The Verdin lab, of which Verdin is a part of, is currently exploring beneficial effects of a similar ketogenic diet in a mouse model of Alzheimer’s disease.

It is also quite important to recognize the fact that this particular study followed a so-called Cyclic Ketogenic Diet, meaning the mice were fed a Ketogenic Diet for a week, followed by a week of non-Ketogenic Diet. Perhaps the key to the results obtained reside in this method, although more research is needed to prove this statement.

Study #2. Longevity and Healthspan in Adult Mice

The second study entitled “A Ketogenic Diet Extends Longevity and Healthspan in Adult Mice“, was published in September 2017 as well.

The study was led by led by Dr. John Ramsey from the University of California, Davis School of Veterinary Medicine, and took an in-depth look at adult mice’s longevity and healthspan when following a Ketogenic Diet. The mice were assigned to a ketogenic, low-carbohydrate, or control diet at 12 months of age and were either allowed to live their natural lifespan or tested for physiological function after 1 or 14 months of dietary intervention.

The results

– A low-carbohydrate, ketogenic diet extends longevity in adult male mice;

– Motor function, memory, and muscle mass are preserved in aged ketogenic mice;

– Protein acetylation is increased in the liver and skeletal muscle of ketogenic mice.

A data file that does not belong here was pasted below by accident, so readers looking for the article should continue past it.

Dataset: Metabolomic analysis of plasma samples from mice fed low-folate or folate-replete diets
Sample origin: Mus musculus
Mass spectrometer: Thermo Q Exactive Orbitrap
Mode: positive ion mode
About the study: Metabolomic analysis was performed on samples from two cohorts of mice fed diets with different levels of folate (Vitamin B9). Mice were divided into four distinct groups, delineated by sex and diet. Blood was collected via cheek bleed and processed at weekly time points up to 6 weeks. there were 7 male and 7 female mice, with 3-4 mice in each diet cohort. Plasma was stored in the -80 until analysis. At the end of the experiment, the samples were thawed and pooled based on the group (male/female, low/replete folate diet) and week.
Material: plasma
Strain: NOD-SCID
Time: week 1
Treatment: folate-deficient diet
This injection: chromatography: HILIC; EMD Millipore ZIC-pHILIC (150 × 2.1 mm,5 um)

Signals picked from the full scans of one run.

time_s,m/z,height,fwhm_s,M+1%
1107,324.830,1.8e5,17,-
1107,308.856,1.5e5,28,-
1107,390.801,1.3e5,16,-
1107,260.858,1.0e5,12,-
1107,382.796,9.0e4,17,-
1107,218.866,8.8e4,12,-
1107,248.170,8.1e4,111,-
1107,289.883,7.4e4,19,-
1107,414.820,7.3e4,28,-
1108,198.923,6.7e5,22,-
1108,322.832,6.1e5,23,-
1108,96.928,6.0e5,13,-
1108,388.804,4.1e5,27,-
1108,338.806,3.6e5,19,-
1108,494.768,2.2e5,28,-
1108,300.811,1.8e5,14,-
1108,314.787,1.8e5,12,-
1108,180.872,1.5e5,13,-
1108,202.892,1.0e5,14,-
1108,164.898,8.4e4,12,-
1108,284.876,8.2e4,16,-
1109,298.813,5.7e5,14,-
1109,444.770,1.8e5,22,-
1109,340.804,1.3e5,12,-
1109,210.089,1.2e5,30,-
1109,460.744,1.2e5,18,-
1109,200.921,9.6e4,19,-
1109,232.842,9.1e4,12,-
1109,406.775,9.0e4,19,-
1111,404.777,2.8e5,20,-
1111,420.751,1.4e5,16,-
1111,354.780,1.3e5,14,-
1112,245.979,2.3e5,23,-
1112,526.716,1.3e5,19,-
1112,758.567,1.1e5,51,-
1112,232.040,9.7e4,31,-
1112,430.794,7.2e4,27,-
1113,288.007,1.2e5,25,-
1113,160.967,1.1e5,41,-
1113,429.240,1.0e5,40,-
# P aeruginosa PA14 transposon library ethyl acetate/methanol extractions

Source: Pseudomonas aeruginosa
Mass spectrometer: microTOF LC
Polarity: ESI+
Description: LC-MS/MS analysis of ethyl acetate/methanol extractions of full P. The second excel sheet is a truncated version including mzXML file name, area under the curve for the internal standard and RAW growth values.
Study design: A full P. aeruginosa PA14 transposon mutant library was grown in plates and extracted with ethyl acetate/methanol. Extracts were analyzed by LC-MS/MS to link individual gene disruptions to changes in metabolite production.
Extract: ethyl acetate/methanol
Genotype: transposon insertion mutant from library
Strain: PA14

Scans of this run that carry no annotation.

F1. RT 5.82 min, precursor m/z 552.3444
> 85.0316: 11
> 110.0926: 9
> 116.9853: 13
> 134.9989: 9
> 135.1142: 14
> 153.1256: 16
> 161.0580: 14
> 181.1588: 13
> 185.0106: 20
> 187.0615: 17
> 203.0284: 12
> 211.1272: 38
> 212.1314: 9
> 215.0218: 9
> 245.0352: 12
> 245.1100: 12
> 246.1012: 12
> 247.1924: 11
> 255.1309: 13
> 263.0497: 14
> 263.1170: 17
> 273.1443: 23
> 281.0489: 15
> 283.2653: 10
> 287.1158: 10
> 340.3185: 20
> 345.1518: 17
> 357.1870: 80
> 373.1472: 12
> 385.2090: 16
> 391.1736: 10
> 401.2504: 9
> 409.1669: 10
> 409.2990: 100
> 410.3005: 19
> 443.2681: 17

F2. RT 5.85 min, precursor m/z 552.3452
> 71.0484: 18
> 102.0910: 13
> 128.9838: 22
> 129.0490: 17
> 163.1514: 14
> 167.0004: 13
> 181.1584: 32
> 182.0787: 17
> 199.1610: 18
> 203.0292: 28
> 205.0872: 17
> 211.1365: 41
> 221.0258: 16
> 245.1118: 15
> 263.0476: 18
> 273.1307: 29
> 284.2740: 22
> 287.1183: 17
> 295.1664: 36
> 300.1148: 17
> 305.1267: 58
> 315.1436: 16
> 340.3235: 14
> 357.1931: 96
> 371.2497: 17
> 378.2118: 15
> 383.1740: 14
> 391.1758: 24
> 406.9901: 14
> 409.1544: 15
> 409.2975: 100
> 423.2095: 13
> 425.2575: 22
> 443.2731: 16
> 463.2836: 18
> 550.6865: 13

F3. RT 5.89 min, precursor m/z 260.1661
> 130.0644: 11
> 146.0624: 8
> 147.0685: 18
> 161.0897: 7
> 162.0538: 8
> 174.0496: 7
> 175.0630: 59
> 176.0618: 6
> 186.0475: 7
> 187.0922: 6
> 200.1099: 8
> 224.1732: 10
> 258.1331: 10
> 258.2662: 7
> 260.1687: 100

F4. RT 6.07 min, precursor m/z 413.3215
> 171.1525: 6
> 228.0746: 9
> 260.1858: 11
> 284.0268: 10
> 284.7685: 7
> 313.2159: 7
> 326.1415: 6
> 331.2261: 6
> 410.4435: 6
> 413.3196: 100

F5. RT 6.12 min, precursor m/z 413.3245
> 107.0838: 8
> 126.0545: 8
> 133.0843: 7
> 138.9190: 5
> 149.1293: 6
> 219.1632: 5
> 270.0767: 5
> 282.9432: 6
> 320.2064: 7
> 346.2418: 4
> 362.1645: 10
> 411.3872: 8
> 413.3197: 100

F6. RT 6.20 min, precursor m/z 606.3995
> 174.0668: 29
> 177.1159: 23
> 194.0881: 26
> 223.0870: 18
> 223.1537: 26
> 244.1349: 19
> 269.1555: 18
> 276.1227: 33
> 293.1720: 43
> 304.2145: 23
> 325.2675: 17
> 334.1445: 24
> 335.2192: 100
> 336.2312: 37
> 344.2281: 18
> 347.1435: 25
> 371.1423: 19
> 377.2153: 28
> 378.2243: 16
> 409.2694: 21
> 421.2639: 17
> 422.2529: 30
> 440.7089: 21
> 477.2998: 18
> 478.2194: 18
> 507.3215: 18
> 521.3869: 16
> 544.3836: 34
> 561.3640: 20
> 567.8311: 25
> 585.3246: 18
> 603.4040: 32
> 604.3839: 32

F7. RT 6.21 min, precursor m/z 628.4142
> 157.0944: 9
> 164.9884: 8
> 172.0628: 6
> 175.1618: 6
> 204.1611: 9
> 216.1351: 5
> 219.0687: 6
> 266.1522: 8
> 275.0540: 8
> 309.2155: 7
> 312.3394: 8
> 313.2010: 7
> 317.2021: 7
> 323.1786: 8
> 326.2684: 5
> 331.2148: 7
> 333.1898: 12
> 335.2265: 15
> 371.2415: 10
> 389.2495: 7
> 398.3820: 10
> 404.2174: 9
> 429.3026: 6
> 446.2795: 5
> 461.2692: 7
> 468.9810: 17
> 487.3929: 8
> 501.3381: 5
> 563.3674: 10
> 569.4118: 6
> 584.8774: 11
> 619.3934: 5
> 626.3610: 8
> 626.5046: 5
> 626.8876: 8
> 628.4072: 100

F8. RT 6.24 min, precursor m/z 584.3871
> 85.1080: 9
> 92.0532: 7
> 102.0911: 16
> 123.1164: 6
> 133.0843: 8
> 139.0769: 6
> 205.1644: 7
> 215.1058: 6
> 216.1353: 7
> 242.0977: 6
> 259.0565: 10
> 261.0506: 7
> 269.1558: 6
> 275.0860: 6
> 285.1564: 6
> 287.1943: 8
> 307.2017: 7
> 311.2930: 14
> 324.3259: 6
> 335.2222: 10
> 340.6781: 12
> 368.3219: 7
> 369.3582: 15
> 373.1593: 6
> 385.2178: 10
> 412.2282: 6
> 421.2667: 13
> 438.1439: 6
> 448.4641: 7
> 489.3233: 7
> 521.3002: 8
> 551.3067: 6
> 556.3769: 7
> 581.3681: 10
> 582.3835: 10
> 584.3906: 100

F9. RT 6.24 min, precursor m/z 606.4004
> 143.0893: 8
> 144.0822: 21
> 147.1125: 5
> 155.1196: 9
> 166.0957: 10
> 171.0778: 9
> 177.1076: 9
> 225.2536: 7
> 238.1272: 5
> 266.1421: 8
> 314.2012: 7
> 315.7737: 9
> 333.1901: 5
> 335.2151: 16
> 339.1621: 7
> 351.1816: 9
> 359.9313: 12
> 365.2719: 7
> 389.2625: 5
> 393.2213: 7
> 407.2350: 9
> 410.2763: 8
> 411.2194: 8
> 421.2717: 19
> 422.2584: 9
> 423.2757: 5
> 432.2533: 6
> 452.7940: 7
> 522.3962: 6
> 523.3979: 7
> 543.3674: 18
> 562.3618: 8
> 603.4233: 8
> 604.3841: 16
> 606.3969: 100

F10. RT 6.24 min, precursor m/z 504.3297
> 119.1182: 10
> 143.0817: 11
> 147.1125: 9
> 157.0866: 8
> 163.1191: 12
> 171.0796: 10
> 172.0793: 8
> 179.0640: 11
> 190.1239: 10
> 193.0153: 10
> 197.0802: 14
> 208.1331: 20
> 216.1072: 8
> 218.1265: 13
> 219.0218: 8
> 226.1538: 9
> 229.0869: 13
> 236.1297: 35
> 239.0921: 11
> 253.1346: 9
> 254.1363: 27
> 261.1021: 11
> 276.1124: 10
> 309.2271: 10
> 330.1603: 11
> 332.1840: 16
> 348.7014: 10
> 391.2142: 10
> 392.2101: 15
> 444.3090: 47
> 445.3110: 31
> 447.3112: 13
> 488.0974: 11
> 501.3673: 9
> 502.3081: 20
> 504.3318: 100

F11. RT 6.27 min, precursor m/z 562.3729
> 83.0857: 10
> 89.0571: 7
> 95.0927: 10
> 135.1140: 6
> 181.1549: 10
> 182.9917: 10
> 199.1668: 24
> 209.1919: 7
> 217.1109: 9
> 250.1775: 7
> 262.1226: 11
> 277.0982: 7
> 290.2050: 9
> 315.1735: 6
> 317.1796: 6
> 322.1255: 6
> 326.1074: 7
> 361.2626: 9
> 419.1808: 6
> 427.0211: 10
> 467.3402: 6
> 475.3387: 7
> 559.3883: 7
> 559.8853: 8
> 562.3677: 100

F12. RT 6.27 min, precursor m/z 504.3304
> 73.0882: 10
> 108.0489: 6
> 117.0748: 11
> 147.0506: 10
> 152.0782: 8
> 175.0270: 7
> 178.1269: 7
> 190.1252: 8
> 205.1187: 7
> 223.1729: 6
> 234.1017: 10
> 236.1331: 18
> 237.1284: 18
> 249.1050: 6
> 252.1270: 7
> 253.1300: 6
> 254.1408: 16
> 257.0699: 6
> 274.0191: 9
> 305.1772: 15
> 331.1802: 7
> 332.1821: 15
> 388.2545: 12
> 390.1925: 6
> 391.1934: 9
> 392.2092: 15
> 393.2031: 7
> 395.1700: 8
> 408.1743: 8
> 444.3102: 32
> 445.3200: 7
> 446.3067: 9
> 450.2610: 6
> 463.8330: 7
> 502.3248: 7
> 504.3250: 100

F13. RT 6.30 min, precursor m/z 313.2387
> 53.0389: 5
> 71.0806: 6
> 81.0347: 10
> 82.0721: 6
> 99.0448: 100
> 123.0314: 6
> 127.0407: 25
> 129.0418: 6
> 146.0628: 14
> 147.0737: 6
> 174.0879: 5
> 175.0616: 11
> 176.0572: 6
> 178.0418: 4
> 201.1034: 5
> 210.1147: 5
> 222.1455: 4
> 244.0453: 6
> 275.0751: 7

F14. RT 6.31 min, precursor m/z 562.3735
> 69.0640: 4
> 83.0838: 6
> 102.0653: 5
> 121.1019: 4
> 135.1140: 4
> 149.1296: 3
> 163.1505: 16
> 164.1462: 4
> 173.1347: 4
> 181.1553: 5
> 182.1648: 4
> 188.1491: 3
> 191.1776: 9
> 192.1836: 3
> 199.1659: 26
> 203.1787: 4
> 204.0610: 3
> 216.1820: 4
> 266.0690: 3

During this second study, it was investigated whether calorie restriction, without malnutrition, could lead to an increase in lifespan.

Not only was this statement above proven correct during this study, it was also found that there is a shift away from glycolysis toward beta-oxidation, that is a shift from the use of carbohydrates from glycogen as energy fuel, into the use of fat as energy fuel.

The ketogenic diet (KD) significantly increased median lifespan and survival compared to controls. In aged mice, only those consuming a KD displayed preservation of physiological function, that is, showed no physiological signs associated with aging.

The KD increased protein acetylation levels in a tissue-dependent matter, that is, there was modulation of metabolism only in specific tissues.

Lastly, it was concomitantly found that a KD slows cognitive decline and preserves motor function in aging mice.

The impact of this study

The results obtained have surprised even Dr. Ramsey himself, who has stated:

“The results surprised me a little, (…) We expected some differences, but I was impressed by the magnitude we observed — a 13% increase in median life span for the mice on a high-fat versus high-carb diet. In humans, that would be seven to 10 years. But equally important, those mice retained the quality of health in later life.”

The fact that a dietary change could lead to such a monumental change in terms of lifespan represents a new horizon for Humanity.

Final thoughts

As more studies are released, it becomes easier to prove the value of the Ketogenic Diet. We only hope that more studies like the ones above mentioned are soon released, thus opening up a new frontier in medical discovery. More than an academic anecdote, these studies can have real life positive consequences not only in the lifespan but also in the quality of life of those adhering to the Ketogenic Diet.